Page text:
I’ve always thought it interesting that college and university presidents are officially placed in office through inauguration ceremonies like this that occur a year or more after they have begun their work. I suppose it’s to see if the new guy will work out before going to all this trouble of an inauguration. You’ll have to ask members of the Emmanuel family how it’s working out with me, but I’m still here, and I’m deeply honored to serve my alma mater in this capacity.
In the fall of 1967, my parents brought me from our home in Mt. Pleasant, South Carolina to this sleepy little town in Northeast Georgia. My father shook my hand. My mother cried. And they drove away. Little did any of us know at that time my life would be intricately woven into the fabric of Emmanuel College. First, as a student for two years when Emmanuel was a junior college. Second, as an alum living in the community while completing a bachelor’s degree at the University of Georgia. Then later, as an employee of the College for 22 years. And now, as president.
I remember something our sixth president, Dr. Culbreth Melton, said one time which has always stuck with me. I think we were in the dining hall having a morning cup of coffee, sitting at a table with several faculty and administrators, talking about the success of a former student. Obviously, the conversation stirred up memories of that student such that Dr. Melton said something like this: “You have to be careful how you treat students. You never know which ones will rise to power and influence. The one you think doesn’t have a chance is the very one who ascends to a position of prominence.” Bishop Beacham, I think he was talking about you and me. Dr. Beacham, please stand and be recognized. And your wife, Susan, is here as well. Dr. Beacham is a former faculty member here, was pastor of the local church, then superintendent of the Georgia Conference and now is the General Superintendent and Presiding Bishop of the International Pentecostal Holiness Denomination. Thank you, Doug, for your support and for your friendship these past 48 years.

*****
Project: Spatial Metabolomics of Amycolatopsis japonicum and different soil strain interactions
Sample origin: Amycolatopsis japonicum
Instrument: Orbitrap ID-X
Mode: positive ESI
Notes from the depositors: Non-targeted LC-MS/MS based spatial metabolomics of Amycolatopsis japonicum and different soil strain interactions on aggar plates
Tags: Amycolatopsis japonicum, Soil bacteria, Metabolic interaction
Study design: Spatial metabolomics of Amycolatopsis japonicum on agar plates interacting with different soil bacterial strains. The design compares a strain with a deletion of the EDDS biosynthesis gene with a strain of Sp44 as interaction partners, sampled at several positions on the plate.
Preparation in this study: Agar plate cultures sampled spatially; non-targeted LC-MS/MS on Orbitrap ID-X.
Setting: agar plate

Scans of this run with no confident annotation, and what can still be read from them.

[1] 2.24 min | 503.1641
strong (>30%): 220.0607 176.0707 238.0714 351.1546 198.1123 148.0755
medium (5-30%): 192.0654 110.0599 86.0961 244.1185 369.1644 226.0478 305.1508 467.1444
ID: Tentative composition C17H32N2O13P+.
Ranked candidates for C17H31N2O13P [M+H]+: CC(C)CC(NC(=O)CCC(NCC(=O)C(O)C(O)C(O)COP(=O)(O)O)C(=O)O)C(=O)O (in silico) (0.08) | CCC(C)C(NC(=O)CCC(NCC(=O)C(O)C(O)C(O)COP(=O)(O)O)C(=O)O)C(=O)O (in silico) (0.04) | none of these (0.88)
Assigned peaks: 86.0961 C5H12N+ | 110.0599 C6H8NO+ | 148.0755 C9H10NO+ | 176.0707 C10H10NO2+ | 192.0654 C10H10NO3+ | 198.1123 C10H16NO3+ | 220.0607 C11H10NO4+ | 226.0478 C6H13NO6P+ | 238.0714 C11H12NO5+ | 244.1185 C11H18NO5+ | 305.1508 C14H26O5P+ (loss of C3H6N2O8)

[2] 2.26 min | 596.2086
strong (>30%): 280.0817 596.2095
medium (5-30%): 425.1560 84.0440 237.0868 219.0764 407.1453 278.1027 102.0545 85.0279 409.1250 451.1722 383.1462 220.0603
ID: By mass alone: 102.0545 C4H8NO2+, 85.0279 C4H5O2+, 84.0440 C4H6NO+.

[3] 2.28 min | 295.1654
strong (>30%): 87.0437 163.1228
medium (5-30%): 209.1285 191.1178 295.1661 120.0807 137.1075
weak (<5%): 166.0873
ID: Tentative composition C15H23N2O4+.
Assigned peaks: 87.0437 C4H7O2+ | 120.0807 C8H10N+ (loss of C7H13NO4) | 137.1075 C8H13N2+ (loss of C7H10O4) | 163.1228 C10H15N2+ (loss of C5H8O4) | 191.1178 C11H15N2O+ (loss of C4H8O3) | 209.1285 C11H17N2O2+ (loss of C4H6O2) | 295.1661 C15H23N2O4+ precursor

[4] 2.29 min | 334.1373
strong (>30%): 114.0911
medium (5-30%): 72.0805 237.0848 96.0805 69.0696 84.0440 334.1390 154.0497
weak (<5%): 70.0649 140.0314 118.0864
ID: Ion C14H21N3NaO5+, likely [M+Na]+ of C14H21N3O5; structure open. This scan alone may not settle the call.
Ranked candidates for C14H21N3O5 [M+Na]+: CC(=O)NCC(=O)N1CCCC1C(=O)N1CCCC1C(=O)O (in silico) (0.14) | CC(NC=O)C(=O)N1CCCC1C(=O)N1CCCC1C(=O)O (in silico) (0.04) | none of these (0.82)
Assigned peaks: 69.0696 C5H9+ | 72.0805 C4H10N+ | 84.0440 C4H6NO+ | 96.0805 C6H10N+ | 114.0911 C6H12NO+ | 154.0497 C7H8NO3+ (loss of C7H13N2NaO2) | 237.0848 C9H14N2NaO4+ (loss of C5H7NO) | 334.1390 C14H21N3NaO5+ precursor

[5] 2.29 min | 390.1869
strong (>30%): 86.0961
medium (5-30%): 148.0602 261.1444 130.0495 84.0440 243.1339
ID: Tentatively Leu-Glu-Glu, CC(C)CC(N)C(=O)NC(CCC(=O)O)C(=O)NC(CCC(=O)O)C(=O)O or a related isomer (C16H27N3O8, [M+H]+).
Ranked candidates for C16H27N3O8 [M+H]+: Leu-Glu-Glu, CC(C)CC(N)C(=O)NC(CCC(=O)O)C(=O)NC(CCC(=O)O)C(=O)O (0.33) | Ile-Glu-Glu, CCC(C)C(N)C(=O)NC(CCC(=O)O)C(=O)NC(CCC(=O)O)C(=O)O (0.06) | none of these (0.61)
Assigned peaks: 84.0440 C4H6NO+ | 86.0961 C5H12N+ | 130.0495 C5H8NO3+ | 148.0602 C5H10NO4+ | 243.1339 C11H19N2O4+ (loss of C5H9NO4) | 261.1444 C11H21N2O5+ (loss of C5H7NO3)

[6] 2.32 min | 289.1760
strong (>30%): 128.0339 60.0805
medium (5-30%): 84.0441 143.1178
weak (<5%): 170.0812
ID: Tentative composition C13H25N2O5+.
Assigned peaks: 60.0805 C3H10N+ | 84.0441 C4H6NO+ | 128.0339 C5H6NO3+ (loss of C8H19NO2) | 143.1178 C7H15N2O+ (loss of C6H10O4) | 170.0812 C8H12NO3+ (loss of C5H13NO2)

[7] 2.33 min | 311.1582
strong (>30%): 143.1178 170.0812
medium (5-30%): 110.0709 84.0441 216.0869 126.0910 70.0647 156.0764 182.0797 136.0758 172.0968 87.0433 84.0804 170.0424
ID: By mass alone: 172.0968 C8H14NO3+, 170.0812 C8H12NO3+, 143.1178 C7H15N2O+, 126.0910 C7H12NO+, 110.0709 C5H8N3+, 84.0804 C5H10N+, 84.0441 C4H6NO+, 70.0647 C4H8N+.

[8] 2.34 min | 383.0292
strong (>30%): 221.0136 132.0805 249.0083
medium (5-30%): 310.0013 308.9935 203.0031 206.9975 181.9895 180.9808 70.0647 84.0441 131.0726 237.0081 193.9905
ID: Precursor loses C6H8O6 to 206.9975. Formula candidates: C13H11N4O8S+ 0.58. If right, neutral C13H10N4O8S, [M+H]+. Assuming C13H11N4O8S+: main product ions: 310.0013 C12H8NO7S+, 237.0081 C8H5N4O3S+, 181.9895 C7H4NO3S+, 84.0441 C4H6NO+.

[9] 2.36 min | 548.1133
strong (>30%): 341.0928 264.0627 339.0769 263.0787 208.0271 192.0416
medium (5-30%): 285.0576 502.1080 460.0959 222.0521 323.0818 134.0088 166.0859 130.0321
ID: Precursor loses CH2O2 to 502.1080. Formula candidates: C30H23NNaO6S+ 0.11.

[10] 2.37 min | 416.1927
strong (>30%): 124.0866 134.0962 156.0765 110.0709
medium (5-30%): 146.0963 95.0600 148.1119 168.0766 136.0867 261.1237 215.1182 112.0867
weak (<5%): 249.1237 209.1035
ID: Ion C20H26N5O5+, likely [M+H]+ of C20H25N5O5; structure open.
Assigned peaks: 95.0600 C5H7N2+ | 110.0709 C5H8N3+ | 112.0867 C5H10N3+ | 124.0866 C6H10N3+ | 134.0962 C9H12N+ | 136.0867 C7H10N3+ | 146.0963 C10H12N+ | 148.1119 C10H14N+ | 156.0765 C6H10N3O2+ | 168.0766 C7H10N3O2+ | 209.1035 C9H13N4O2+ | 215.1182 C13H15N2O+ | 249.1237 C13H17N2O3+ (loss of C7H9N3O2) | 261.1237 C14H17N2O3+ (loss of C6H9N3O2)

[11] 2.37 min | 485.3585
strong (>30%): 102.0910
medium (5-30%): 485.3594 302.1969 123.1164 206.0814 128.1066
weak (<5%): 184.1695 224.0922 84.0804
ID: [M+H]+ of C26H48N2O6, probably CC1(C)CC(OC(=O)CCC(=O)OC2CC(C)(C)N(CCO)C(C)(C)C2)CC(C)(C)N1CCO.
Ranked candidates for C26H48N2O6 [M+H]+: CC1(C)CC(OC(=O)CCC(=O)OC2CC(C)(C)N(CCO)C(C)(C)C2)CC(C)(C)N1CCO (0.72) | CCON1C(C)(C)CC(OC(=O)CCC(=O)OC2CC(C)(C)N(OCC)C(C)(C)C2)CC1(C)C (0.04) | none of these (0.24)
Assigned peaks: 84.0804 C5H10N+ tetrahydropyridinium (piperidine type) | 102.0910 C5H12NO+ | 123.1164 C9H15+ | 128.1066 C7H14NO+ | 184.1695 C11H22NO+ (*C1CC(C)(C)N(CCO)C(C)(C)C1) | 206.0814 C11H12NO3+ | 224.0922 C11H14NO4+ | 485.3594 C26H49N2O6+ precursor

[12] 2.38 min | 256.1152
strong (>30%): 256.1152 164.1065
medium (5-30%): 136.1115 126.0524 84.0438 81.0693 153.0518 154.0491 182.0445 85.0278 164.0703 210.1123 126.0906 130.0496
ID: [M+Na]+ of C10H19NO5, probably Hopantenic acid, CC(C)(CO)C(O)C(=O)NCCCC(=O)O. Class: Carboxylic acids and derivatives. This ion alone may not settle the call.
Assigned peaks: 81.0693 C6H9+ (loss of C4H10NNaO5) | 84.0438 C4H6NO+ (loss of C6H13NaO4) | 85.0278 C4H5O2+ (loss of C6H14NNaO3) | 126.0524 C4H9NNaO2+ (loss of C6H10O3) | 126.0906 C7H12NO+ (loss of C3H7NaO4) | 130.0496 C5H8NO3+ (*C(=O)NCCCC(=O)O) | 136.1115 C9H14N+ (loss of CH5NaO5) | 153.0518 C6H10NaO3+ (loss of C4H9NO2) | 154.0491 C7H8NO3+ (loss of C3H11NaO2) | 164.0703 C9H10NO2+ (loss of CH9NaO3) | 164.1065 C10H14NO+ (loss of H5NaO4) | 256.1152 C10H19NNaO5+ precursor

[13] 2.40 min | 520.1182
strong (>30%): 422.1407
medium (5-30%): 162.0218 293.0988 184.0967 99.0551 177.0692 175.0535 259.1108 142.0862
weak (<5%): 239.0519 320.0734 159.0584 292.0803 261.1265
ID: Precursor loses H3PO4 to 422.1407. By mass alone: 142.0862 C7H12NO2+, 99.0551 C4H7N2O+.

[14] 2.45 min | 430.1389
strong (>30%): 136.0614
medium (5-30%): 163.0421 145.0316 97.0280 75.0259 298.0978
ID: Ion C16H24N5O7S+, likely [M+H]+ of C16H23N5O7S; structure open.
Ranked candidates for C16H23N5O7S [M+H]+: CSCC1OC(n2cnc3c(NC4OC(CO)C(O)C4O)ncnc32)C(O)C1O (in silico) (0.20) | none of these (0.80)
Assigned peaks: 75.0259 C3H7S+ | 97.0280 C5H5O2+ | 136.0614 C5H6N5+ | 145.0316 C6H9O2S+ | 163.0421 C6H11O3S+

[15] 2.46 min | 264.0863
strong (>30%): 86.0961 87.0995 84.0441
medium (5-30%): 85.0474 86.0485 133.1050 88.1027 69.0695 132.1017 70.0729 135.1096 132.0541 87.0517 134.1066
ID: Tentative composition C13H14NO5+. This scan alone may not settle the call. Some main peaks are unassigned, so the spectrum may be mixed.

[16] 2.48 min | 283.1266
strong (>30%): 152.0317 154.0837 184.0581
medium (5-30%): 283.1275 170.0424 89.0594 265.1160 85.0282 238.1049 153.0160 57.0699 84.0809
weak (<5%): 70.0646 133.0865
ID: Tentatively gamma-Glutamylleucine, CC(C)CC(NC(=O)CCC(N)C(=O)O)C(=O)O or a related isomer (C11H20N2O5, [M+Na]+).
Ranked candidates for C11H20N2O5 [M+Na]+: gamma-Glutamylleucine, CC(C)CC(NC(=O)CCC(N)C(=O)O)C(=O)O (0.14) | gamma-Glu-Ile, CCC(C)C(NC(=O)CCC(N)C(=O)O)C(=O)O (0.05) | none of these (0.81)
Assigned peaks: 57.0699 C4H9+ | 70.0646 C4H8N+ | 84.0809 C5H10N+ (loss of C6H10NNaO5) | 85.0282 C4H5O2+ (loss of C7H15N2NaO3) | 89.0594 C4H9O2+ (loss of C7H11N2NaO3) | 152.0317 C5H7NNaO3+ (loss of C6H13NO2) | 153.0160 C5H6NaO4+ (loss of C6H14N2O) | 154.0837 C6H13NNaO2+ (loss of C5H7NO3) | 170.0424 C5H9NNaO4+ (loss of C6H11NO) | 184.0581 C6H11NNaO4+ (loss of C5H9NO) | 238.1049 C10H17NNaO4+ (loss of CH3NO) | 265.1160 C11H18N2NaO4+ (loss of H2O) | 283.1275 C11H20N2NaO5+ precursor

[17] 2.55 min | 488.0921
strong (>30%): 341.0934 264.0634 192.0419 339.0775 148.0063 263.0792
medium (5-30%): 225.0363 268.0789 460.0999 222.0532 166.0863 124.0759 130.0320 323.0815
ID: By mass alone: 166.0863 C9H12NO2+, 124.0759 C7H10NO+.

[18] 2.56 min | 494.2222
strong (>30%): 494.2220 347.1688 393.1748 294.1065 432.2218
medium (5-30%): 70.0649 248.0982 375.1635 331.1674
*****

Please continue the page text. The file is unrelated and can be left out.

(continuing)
For those of you who don’t know, Doug Beacham and I were classmates here at Emmanuel in the late 60s and at UGA in the early 70s. During that time we formed a rather infamous singing group with the not-so-subtle name of Revolution. We were out there. Outside the box. Some would say we weren’t anywhere near the box. I can still see Dr. Kirk Hartsfield, then the Dean of Students, shaking his head at some of our, shall-we-say, antics – and that’s putting it politely.
Dr. Hartsfield and Mr. Ed Henson, perhaps more than any other employees over the years, vie for the title of Mr. Emmanuel, the epitome of the faithful servant-leader, laboring at Emmanuel College for decades. Mr. Henson is here today. Thank you for being here. Dr. Hartsfield must have also wondered who among the students of each generation would rise to prominence, because he saw a steady stream of Emmanuel graduates coming back over the years to serve at his side. I’m sure he wondered if the gods must be crazy when you, Bishop Beacham, became his pastor, and I became the new Dean of Students, taking his place. Yes, the world turned upside down.